Author: Norman Friedman
Published: Seaforth Publishing / Pen & Sword
Hard back, 344 pages, black & white photographs throughout, incredible line drawings
Bookshelf Browse with Geoff Coughlin (September 2021)
Get this title from Seaforth / Pen & Sword now
Take a look inside now…
Here’s some additional information from the publisher…
The Royal Navy’s greatest contribution to the Allied success in World War II was undoubtedly the defeat of the U-boat menace in the North Atlantic, a victory on which all other European campaigns depended. The underwater threat was the most serious naval challenge of the war so it was not surprising that captured German submarine technology became the focus of attention for the British submarine service after 1945. It was quick to test and adopt the schnorkel, streamlining, homing torpedoes and, less successfully, hydrogen-peroxide propulsion. Furthermore, in the course of the long Atlantic battle, the Royal Navy had become the world’s most effective anti-submarine force and was able to utilise this expertise to improve the efficiency of its own submarines.
However, in 1945 German submarine technology had also fallen into the hands of the Soviet Union and as the Cold War developed it became clear that a growing Russian submarine fleet would pose a new threat. Britain had to go to the US for its first nuclear propulsion technology, but the Royal Navy introduced the silencing technique which made British and US nuclear submarines viable anti-submarine assets, and it pioneered in the use of passive – silent – sonars in that role. Nuclear power also changed the role of some British submarines, which replaced bombers as the core element of British Cold War and post Cold War nuclear deterrence.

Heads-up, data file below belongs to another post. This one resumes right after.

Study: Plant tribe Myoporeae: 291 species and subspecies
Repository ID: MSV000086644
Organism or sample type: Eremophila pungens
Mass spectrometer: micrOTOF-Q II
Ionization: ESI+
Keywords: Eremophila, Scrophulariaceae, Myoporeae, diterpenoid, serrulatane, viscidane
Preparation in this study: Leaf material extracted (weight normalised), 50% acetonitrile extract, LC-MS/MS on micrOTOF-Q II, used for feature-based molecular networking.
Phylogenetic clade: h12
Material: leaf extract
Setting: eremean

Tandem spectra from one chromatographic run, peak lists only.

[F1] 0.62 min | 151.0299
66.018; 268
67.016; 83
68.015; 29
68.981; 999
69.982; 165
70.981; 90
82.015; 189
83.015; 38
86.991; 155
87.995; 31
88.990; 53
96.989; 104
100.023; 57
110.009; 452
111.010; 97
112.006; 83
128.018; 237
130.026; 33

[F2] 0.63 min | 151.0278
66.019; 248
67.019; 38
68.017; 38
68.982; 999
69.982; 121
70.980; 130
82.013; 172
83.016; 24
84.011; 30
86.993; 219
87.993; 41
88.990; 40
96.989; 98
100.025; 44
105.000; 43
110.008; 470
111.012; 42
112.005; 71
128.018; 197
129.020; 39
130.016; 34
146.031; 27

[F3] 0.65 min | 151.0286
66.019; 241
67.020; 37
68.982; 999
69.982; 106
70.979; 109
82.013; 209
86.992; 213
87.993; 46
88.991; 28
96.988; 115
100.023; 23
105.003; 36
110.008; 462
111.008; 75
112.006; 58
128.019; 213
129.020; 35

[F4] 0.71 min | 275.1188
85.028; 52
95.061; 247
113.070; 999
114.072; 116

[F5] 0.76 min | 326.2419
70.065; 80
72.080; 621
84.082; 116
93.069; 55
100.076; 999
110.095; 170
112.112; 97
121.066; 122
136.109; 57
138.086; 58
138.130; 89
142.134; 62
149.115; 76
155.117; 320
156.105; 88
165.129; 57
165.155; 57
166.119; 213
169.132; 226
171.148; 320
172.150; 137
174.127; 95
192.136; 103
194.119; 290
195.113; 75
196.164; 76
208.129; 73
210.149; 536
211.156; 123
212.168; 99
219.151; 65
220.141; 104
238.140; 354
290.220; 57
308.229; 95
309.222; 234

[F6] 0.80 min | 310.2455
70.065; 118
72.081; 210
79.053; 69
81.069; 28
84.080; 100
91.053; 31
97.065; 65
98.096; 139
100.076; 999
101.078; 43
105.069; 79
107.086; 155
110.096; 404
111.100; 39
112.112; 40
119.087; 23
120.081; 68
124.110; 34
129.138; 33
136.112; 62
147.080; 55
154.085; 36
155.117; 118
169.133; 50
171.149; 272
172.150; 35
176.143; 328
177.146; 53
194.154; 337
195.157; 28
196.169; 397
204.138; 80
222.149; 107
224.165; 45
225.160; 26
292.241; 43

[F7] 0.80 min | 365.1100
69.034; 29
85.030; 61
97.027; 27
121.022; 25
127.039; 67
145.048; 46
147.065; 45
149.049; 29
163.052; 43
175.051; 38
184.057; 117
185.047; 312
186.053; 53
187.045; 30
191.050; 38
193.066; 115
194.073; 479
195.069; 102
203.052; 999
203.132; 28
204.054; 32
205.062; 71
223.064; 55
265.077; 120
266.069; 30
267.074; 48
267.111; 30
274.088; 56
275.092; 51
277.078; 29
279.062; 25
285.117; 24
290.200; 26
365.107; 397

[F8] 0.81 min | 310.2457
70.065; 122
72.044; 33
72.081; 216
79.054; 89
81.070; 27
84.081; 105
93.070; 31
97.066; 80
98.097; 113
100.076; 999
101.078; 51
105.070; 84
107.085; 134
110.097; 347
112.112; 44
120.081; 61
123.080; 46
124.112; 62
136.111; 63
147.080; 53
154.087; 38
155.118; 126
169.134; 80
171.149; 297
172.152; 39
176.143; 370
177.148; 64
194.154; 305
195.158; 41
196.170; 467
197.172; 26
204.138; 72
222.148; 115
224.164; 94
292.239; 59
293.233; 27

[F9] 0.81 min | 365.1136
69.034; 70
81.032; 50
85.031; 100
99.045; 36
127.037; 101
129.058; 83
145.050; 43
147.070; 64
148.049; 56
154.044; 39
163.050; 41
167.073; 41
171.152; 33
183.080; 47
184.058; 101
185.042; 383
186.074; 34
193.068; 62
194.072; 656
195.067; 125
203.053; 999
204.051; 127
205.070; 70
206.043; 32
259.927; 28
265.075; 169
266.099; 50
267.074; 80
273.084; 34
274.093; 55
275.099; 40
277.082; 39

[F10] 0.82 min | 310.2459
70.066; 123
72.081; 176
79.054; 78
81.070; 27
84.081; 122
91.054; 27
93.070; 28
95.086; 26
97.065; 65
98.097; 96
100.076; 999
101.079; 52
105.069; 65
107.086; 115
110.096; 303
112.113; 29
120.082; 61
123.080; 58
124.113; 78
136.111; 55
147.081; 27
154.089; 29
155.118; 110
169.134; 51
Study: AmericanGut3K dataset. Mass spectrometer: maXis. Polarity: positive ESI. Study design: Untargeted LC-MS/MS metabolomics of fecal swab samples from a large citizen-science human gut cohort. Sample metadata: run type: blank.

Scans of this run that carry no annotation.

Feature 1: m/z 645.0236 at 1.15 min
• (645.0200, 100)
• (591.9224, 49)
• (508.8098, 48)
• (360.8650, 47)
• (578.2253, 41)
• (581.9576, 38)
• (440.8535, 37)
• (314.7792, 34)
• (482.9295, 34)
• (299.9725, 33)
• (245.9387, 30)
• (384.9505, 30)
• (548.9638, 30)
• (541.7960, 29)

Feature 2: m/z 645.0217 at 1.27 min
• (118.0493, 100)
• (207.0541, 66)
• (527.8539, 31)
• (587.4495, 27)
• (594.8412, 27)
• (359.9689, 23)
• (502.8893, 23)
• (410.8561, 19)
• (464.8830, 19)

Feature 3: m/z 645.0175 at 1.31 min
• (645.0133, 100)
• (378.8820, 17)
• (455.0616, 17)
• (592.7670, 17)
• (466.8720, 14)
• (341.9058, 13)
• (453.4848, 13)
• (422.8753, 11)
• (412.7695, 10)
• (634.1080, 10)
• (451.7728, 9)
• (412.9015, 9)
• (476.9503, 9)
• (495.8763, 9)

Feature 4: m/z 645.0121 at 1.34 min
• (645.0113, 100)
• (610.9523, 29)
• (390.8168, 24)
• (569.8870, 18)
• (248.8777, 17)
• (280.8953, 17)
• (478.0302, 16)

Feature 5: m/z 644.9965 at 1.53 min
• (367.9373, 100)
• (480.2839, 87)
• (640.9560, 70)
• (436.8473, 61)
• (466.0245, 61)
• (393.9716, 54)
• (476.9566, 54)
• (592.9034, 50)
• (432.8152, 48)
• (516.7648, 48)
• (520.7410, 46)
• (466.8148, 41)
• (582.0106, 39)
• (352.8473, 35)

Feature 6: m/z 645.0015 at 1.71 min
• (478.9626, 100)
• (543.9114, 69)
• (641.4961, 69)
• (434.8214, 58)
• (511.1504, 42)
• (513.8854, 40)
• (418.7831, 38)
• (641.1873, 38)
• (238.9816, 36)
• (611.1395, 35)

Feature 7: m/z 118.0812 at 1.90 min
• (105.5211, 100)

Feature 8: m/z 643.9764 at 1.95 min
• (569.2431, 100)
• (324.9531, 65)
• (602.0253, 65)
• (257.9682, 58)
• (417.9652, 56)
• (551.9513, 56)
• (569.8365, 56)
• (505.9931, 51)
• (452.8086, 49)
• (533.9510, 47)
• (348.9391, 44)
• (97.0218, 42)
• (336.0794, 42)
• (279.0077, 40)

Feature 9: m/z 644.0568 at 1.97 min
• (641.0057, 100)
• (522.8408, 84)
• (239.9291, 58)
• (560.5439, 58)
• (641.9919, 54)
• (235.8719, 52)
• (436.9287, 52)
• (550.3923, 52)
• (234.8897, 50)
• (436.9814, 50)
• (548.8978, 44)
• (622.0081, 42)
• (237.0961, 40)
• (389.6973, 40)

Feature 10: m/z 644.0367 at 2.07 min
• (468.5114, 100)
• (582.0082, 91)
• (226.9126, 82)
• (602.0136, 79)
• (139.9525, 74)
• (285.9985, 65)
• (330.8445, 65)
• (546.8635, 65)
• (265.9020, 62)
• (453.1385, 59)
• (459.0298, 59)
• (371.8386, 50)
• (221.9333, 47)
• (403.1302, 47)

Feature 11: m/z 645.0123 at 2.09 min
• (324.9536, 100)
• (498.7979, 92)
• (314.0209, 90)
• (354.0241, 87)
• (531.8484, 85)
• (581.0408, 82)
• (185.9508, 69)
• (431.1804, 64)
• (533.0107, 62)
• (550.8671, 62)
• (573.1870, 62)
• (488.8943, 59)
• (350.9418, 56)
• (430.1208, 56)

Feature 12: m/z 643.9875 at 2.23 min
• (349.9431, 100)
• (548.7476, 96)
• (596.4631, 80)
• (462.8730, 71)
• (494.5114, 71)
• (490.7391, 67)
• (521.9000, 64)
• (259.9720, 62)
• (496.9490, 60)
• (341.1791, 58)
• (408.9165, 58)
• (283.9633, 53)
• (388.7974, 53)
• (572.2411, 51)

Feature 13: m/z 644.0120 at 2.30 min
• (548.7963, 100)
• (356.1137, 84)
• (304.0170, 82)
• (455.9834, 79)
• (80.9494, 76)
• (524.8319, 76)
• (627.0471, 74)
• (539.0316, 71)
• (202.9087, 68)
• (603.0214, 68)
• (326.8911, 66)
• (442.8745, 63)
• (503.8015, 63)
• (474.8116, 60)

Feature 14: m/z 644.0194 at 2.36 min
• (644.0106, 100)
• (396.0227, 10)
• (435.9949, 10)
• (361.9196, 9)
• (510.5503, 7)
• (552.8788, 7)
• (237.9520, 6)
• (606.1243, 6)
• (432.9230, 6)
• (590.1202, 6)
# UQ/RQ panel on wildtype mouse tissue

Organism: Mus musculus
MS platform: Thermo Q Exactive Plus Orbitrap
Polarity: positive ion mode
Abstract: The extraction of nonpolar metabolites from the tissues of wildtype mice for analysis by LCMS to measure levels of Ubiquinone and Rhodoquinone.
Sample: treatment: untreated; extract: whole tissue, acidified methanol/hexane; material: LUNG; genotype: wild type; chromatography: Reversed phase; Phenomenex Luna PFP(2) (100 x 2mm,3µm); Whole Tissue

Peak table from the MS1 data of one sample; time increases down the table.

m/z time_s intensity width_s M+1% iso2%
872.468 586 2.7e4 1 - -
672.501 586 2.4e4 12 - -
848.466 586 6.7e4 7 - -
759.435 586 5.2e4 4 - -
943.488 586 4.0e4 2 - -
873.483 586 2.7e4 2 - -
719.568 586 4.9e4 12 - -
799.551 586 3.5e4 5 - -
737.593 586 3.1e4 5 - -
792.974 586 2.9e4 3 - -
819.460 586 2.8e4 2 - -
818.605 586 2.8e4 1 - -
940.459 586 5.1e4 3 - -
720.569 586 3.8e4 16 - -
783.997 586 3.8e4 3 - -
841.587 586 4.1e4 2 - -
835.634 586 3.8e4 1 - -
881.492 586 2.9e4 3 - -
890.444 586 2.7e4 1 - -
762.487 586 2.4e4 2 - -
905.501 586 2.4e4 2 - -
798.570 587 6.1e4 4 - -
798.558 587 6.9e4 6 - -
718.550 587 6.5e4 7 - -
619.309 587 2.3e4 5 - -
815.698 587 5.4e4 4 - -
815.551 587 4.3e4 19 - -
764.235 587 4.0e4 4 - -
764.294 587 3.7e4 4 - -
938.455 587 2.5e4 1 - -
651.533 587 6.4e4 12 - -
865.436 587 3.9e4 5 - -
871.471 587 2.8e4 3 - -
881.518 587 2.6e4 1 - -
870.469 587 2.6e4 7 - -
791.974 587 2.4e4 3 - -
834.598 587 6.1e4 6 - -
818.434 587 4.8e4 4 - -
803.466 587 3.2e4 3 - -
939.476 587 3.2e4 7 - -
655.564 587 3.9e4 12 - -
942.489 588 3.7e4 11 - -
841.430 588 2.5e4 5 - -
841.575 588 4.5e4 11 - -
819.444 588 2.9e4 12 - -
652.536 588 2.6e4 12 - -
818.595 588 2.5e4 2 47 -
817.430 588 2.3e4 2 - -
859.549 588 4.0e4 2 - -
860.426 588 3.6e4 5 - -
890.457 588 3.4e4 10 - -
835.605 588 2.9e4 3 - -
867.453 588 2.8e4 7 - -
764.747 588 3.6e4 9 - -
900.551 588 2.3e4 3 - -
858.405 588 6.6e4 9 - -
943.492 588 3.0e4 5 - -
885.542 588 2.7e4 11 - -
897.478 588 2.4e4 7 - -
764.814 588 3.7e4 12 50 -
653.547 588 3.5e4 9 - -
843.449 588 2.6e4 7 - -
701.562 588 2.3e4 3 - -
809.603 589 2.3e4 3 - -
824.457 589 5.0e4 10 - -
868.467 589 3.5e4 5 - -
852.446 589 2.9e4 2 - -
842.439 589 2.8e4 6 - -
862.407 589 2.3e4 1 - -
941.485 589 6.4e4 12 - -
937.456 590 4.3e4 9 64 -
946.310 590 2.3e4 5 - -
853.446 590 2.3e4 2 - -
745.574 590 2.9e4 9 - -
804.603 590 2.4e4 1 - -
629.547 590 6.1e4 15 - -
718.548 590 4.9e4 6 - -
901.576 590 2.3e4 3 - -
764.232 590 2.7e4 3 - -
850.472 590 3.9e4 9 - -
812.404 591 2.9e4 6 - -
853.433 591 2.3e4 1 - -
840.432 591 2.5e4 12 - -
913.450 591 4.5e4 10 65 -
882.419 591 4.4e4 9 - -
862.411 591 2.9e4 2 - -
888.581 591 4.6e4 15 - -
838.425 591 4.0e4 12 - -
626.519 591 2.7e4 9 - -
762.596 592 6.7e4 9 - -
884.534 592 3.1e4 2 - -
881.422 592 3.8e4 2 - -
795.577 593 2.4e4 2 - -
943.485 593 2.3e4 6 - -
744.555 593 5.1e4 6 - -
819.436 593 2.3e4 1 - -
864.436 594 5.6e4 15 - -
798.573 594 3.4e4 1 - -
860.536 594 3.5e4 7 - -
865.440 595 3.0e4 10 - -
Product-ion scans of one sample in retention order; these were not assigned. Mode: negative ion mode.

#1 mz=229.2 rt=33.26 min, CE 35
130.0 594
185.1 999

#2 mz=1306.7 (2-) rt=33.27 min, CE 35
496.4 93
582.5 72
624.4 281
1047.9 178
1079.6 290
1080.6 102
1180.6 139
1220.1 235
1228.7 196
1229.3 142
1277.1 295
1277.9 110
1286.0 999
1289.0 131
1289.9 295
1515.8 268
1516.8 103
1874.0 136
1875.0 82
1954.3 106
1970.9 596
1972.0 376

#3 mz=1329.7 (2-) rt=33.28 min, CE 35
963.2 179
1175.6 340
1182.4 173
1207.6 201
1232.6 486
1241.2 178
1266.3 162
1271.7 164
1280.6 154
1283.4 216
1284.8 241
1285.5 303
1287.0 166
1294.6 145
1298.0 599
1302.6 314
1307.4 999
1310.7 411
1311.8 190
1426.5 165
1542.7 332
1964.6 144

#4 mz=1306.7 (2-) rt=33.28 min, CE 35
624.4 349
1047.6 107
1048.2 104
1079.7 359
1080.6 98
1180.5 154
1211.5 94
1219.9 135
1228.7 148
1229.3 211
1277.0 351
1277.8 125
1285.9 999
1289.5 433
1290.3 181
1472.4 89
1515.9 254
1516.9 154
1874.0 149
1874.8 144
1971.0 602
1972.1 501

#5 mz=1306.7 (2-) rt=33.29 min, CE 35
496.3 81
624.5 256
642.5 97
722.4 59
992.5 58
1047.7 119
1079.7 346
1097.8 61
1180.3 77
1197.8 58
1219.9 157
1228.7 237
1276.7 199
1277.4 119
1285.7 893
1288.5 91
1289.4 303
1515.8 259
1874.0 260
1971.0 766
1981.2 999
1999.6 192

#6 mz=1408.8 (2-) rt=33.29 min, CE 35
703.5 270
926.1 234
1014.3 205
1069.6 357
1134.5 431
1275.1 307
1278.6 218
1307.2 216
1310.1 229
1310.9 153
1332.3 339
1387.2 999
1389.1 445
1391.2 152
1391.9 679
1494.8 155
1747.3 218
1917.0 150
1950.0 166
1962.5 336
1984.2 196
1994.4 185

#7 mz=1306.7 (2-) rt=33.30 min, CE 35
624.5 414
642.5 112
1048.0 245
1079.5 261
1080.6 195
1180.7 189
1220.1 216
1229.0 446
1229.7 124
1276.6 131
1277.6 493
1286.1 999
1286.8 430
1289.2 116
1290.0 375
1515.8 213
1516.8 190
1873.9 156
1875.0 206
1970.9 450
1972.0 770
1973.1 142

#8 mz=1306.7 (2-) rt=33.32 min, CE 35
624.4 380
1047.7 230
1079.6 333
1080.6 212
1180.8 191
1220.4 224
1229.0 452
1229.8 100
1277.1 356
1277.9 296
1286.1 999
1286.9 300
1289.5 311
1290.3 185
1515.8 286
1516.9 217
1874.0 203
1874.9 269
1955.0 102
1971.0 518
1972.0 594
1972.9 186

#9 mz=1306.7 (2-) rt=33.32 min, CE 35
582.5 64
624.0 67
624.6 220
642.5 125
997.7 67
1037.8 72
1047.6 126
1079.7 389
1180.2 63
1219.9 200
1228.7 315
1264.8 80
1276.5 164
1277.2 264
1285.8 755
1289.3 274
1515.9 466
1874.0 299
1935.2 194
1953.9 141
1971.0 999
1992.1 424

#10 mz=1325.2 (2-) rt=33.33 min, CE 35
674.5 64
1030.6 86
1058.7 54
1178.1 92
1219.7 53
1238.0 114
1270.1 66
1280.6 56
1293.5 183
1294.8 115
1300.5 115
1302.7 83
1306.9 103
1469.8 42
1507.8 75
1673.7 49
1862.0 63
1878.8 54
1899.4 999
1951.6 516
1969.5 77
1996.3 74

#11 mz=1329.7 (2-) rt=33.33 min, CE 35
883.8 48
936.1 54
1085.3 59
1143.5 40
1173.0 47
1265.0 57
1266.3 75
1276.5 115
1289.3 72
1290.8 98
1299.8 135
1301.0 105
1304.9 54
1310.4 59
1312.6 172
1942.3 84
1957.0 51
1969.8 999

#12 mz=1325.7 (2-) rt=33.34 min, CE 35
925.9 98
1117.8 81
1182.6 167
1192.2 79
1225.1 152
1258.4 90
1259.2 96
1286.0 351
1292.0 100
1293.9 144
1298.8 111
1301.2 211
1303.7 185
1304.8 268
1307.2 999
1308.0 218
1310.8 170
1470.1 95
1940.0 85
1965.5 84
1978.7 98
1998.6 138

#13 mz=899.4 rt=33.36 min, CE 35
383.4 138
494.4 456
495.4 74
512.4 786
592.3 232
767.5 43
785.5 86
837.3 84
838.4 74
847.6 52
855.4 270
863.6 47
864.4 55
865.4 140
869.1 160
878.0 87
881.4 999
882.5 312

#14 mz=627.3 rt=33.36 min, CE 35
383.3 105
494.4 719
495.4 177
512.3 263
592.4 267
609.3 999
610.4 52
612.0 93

As in other books in this series, this one shows how a combination of evolving strategic and tactical requirements and new technology produced successive types of submarines. It it is based largely on unpublished and previously classified official documentation, and to the extent allowed by security restrictions, also tells the operational story – HMS Conqueror is still the only nuclear submarine to have sunk a warship in combat, but there are many less well known aspects of British submarine operations in the postwar era.
Although some of the Cold War activities of British submarines have come to light in recent years, this book will be the first comprehensive technical history of the submarines themselves, their design rationale, and the service which operated them.